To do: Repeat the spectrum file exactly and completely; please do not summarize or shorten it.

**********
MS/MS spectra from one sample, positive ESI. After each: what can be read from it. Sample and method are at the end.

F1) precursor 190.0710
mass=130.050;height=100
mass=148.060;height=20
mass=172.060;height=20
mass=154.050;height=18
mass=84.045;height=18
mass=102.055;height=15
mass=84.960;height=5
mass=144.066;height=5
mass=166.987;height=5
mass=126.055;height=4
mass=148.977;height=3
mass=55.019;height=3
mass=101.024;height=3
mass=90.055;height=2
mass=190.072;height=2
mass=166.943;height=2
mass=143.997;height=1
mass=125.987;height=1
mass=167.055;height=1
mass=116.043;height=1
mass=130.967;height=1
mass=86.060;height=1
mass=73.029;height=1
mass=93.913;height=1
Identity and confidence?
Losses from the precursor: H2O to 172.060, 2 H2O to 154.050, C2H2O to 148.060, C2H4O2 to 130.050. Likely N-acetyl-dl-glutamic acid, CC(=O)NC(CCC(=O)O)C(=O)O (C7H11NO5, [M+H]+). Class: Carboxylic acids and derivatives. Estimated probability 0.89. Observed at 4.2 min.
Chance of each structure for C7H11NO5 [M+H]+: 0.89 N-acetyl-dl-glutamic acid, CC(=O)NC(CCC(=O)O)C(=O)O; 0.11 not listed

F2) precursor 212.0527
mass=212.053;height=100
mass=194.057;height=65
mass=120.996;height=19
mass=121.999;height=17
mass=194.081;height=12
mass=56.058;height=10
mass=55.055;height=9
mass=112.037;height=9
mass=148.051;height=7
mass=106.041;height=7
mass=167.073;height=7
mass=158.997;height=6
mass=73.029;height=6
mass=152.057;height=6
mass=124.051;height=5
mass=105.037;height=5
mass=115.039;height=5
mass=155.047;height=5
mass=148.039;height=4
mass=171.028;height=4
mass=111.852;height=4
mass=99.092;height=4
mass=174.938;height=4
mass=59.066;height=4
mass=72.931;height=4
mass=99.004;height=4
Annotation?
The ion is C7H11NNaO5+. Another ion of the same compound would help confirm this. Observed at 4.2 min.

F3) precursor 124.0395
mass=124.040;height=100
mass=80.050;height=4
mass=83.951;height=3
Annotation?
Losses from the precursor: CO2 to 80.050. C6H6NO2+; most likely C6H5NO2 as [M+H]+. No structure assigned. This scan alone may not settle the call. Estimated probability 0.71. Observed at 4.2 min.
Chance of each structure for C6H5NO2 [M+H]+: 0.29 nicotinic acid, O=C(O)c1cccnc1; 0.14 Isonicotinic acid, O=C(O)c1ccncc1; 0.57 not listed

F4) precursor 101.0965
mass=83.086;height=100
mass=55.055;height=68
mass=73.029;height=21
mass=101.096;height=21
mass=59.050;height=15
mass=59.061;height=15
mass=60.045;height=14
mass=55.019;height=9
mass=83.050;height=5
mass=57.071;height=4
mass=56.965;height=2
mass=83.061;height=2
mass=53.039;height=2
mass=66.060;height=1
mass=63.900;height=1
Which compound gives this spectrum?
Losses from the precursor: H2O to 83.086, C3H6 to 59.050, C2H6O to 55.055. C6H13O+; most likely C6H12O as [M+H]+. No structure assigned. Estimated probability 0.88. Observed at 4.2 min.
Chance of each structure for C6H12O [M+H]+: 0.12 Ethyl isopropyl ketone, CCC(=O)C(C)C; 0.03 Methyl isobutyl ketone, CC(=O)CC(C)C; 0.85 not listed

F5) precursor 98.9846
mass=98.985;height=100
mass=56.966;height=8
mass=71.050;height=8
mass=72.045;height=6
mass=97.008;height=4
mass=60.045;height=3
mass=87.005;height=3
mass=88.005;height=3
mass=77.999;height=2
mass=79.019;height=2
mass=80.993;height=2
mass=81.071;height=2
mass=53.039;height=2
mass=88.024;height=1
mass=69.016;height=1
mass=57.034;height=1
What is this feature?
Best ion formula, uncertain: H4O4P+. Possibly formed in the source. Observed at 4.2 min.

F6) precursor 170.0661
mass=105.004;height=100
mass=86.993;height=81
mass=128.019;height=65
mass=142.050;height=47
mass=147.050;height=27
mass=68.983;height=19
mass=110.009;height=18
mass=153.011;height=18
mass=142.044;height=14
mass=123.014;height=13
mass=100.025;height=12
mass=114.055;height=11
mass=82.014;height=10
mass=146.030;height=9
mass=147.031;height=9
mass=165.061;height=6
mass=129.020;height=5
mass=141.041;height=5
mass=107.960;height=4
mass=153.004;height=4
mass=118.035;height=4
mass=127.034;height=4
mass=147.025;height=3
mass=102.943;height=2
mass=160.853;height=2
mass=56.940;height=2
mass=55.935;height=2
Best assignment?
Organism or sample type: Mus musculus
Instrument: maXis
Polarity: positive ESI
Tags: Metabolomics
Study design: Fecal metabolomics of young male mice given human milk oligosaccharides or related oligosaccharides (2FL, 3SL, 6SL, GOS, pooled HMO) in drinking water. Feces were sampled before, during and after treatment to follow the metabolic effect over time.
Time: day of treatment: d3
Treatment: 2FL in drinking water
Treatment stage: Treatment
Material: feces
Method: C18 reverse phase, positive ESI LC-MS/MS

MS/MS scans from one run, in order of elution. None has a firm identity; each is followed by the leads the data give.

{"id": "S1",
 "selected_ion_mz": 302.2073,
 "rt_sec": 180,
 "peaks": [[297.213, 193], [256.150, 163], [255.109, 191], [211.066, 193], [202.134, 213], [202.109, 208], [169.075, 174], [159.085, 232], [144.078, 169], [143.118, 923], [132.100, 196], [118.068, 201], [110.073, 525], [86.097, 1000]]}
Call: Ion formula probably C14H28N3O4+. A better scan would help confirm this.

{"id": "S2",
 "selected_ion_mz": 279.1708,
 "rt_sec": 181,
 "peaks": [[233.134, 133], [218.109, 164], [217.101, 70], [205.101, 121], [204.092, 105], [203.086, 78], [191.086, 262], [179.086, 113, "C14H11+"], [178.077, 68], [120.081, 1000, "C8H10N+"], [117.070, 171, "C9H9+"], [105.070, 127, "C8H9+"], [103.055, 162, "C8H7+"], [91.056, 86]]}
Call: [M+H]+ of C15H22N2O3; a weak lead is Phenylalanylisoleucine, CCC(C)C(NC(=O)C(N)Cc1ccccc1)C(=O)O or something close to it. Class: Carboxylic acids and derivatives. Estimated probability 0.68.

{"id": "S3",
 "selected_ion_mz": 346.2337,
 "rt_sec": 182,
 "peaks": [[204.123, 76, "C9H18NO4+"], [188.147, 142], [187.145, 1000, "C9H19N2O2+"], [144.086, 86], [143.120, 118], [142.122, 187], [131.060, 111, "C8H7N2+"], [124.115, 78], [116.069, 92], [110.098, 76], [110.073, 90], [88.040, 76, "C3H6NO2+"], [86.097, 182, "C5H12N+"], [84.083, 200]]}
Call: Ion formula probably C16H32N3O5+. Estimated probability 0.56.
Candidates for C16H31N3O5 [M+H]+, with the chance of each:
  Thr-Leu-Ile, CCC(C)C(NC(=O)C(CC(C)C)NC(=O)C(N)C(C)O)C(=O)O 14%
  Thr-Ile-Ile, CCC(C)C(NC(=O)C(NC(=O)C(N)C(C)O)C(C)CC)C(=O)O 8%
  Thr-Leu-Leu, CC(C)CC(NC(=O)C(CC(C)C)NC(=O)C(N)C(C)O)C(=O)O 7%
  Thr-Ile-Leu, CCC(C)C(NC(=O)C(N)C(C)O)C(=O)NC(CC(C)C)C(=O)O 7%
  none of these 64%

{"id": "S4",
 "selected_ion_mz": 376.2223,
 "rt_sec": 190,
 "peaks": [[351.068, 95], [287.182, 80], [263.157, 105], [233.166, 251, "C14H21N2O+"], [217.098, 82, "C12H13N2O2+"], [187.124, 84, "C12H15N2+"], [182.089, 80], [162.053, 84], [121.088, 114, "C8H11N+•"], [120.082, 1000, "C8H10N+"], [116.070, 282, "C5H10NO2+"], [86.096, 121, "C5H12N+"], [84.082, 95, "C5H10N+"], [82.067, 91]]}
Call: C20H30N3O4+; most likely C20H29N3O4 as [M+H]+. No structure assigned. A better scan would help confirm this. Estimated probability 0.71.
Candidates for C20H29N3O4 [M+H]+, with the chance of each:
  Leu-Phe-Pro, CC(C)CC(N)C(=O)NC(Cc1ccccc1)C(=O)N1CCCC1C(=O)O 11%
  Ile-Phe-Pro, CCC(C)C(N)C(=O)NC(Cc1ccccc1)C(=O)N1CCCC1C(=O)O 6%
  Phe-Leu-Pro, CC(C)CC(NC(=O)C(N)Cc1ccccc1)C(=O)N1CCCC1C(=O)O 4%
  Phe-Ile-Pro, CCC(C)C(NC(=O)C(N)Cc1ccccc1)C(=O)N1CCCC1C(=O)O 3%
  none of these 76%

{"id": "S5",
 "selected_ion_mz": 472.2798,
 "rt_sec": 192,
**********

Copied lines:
MS/MS spectra from one sample, positive ESI. After each: what can be read from it. Sample and method are at the end.

F1) precursor 190.0710
mass=130.050;height=100
mass=148.060;height=20
mass=172.060;height=20
mass=154.050;height=18
mass=84.045;height=18
mass=102.055;height=15
mass=84.960;height=5
mass=144.066;height=5
mass=166.987;height=5
mass=126.055;height=4
mass=148.977;height=3
mass=55.019;height=3
mass=101.024;height=3
mass=90.055;height=2
mass=190.072;height=2
mass=166.943;height=2
mass=143.997;height=1
mass=125.987;height=1
mass=167.055;height=1
mass=116.043;height=1
mass=130.967;height=1
mass=86.060;height=1
mass=73.029;height=1
mass=93.913;height=1
Identity and confidence?
Losses from the precursor: H2O to 172.060, 2 H2O to 154.050, C2H2O to 148.060, C2H4O2 to 130.050. Likely N-acetyl-dl-glutamic acid, CC(=O)NC(CCC(=O)O)C(=O)O (C7H11NO5, [M+H]+). Class: Carboxylic acids and derivatives. Estimated probability 0.89. Observed at 4.2 min.
Chance of each structure for C7H11NO5 [M+H]+: 0.89 N-acetyl-dl-glutamic acid, CC(=O)NC(CCC(=O)O)C(=O)O; 0.11 not listed

F2) precursor 212.0527
mass=212.053;height=100
mass=194.057;height=65
mass=120.996;height=19
mass=121.999;height=17
mass=194.081;height=12
mass=56.058;height=10
mass=55.055;height=9
mass=112.037;height=9
mass=148.051;height=7
mass=106.041;height=7
mass=167.073;height=7
mass=158.997;height=6
mass=73.029;height=6
mass=152.057;height=6
mass=124.051;height=5
mass=105.037;height=5
mass=115.039;height=5
mass=155.047;height=5
mass=148.039;height=4
mass=171.028;height=4
mass=111.852;height=4
mass=99.092;height=4
mass=174.938;height=4
mass=59.066;height=4
mass=72.931;height=4
mass=99.004;height=4
Annotation?
The ion is C7H11NNaO5+. Another ion of the same compound would help confirm this. Observed at 4.2 min.

F3) precursor 124.0395
mass=124.040;height=100
mass=80.050;height=4
mass=83.951;height=3
Annotation?
Losses from the precursor: CO2 to 80.050. C6H6NO2+; most likely C6H5NO2 as [M+H]+. No structure assigned. This scan alone may not settle the call. Estimated probability 0.71. Observed at 4.2 min.
Chance of each structure for C6H5NO2 [M+H]+: 0.29 nicotinic acid, O=C(O)c1cccnc1; 0.14 Isonicotinic acid, O=C(O)c1ccncc1; 0.57 not listed

F4) precursor 101.0965
mass=83.086;height=100
mass=55.055;height=68
mass=73.029;height=21
mass=101.096;height=21
mass=59.050;height=15
mass=59.061;height=15
mass=60.045;height=14
mass=55.019;height=9
mass=83.050;height=5
mass=57.071;height=4
mass=56.965;height=2
mass=83.061;height=2
mass=53.039;height=2
mass=66.060;height=1
mass=63.900;height=1
Which compound gives this spectrum?
Losses from the precursor: H2O to 83.086, C3H6 to 59.050, C2H6O to 55.055. C6H13O+; most likely C6H12O as [M+H]+. No structure assigned. Estimated probability 0.88. Observed at 4.2 min.
Chance of each structure for C6H12O [M+H]+: 0.12 Ethyl isopropyl ketone, CCC(=O)C(C)C; 0.03 Methyl isobutyl ketone, CC(=O)CC(C)C; 0.85 not listed

F5) precursor 98.9846
mass=98.985;height=100
mass=56.966;height=8
mass=71.050;height=8
mass=72.045;height=6
mass=97.008;height=4
mass=60.045;height=3
mass=87.005;height=3
mass=88.005;height=3
mass=77.999;height=2
mass=79.019;height=2
mass=80.993;height=2
mass=81.071;height=2
mass=53.039;height=2
mass=88.024;height=1
mass=69.016;height=1
mass=57.034;height=1
What is this feature?
Best ion formula, uncertain: H4O4P+. Possibly formed in the source. Observed at 4.2 min.

F6) precursor 170.0661
mass=105.004;height=100
mass=86.993;height=81
mass=128.019;height=65
mass=142.050;height=47
mass=147.050;height=27
mass=68.983;height=19
mass=110.009;height=18
mass=153.011;height=18
mass=142.044;height=14
mass=123.014;height=13
mass=100.025;height=12
mass=114.055;height=11
mass=82.014;height=10
mass=146.030;height=9
mass=147.031;height=9
mass=165.061;height=6
mass=129.020;height=5
mass=141.041;height=5
mass=107.960;height=4
mass=153.004;height=4
mass=118.035;height=4
mass=127.034;height=4
mass=147.025;height=3
mass=102.943;height=2
mass=160.853;height=2
mass=56.940;height=2
mass=55.935;height=2
Best assignment?
Organism or sample type: Mus musculus
Instrument: maXis
Polarity: positive ESI
Tags: Metabolomics
Study design: Fecal metabolomics of young male mice given human milk oligosaccharides or related oligosaccharides (2FL, 3SL, 6SL, GOS, pooled HMO) in drinking water. Feces were sampled before, during and after treatment to follow the metabolic effect over time.
Time: day of treatment: d3
Treatment: 2FL in drinking water
Treatment stage: Treatment
Material: feces
Method: C18 reverse phase, positive ESI LC-MS/MS

MS/MS scans from one run, in order of elution. None has a firm identity; each is followed by the leads the data give.

{"id": "S1",
 "selected_ion_mz": 302.2073,
 "rt_sec": 180,
 "peaks": [[297.213, 193], [256.150, 163], [255.109, 191], [211.066, 193], [202.134, 213], [202.109, 208], [169.075, 174], [159.085, 232], [144.078, 169], [143.118, 923], [132.100, 196], [118.068, 201], [110.073, 525], [86.097, 1000]]}
Call: Ion formula probably C14H28N3O4+. A better scan would help confirm this.

{"id": "S2",
 "selected_ion_mz": 279.1708,
 "rt_sec": 181,
 "peaks": [[233.134, 133], [218.109, 164], [217.101, 70], [205.101, 121], [204.092, 105], [203.086, 78], [191.086, 262], [179.086, 113, "C14H11+"], [178.077, 68], [120.081, 1000, "C8H10N+"], [117.070, 171, "C9H9+"], [105.070, 127, "C8H9+"], [103.055, 162, "C8H7+"], [91.056, 86]]}
Call: [M+H]+ of C15H22N2O3; a weak lead is Phenylalanylisoleucine, CCC(C)C(NC(=O)C(N)Cc1ccccc1)C(=O)O or something close to it. Class: Carboxylic acids and derivatives. Estimated probability 0.68.

{"id": "S3",
 "selected_ion_mz": 346.2337,
 "rt_sec": 182,
 "peaks": [[204.123, 76, "C9H18NO4+"], [188.147, 142], [187.145, 1000, "C9H19N2O2+"], [144.086, 86], [143.120, 118], [142.122, 187], [131.060, 111, "C8H7N2+"], [124.115, 78], [116.069, 92], [110.098, 76], [110.073, 90], [88.040, 76, "C3H6NO2+"], [86.097, 182, "C5H12N+"], [84.083, 200]]}
Call: Ion formula probably C16H32N3O5+. Estimated probability 0.56.
Candidates for C16H31N3O5 [M+H]+, with the chance of each:
  Thr-Leu-Ile, CCC(C)C(NC(=O)C(CC(C)C)NC(=O)C(N)C(C)O)C(=O)O 14%
  Thr-Ile-Ile, CCC(C)C(NC(=O)C(NC(=O)C(N)C(C)O)C(C)CC)C(=O)O 8%
  Thr-Leu-Leu, CC(C)CC(NC(=O)C(CC(C)C)NC(=O)C(N)C(C)O)C(=O)O 7%
  Thr-Ile-Leu, CCC(C)C(NC(=O)C(N)C(C)O)C(=O)NC(CC(C)C)C(=O)O 7%
  none of these 64%

{"id": "S4",
 "selected_ion_mz": 376.2223,
 "rt_sec": 190,
 "peaks": [[351.068, 95], [287.182, 80], [263.157, 105], [233.166, 251, "C14H21N2O+"], [217.098, 82, "C12H13N2O2+"], [187.124, 84, "C12H15N2+"], [182.089, 80], [162.053, 84], [121.088, 114, "C8H11N+•"], [120.082, 1000, "C8H10N+"], [116.070, 282, "C5H10NO2+"], [86.096, 121, "C5H12N+"], [84.082, 95, "C5H10N+"], [82.067, 91]]}
Call: C20H30N3O4+; most likely C20H29N3O4 as [M+H]+. No structure assigned. A better scan would help confirm this. Estimated probability 0.71.
Candidates for C20H29N3O4 [M+H]+, with the chance of each:
  Leu-Phe-Pro, CC(C)CC(N)C(=O)NC(Cc1ccccc1)C(=O)N1CCCC1C(=O)O 11%
  Ile-Phe-Pro, CCC(C)C(N)C(=O)NC(Cc1ccccc1)C(=O)N1CCCC1C(=O)O 6%
  Phe-Leu-Pro, CC(C)CC(NC(=O)C(N)Cc1ccccc1)C(=O)N1CCCC1C(=O)O 4%
  Phe-Ile-Pro, CCC(C)C(NC(=O)C(N)Cc1ccccc1)C(=O)N1CCCC1C(=O)O 3%
  none of these 76%

{"id": "S5",
 "selected_ion_mz": 472.2798,
 "rt_sec": 192,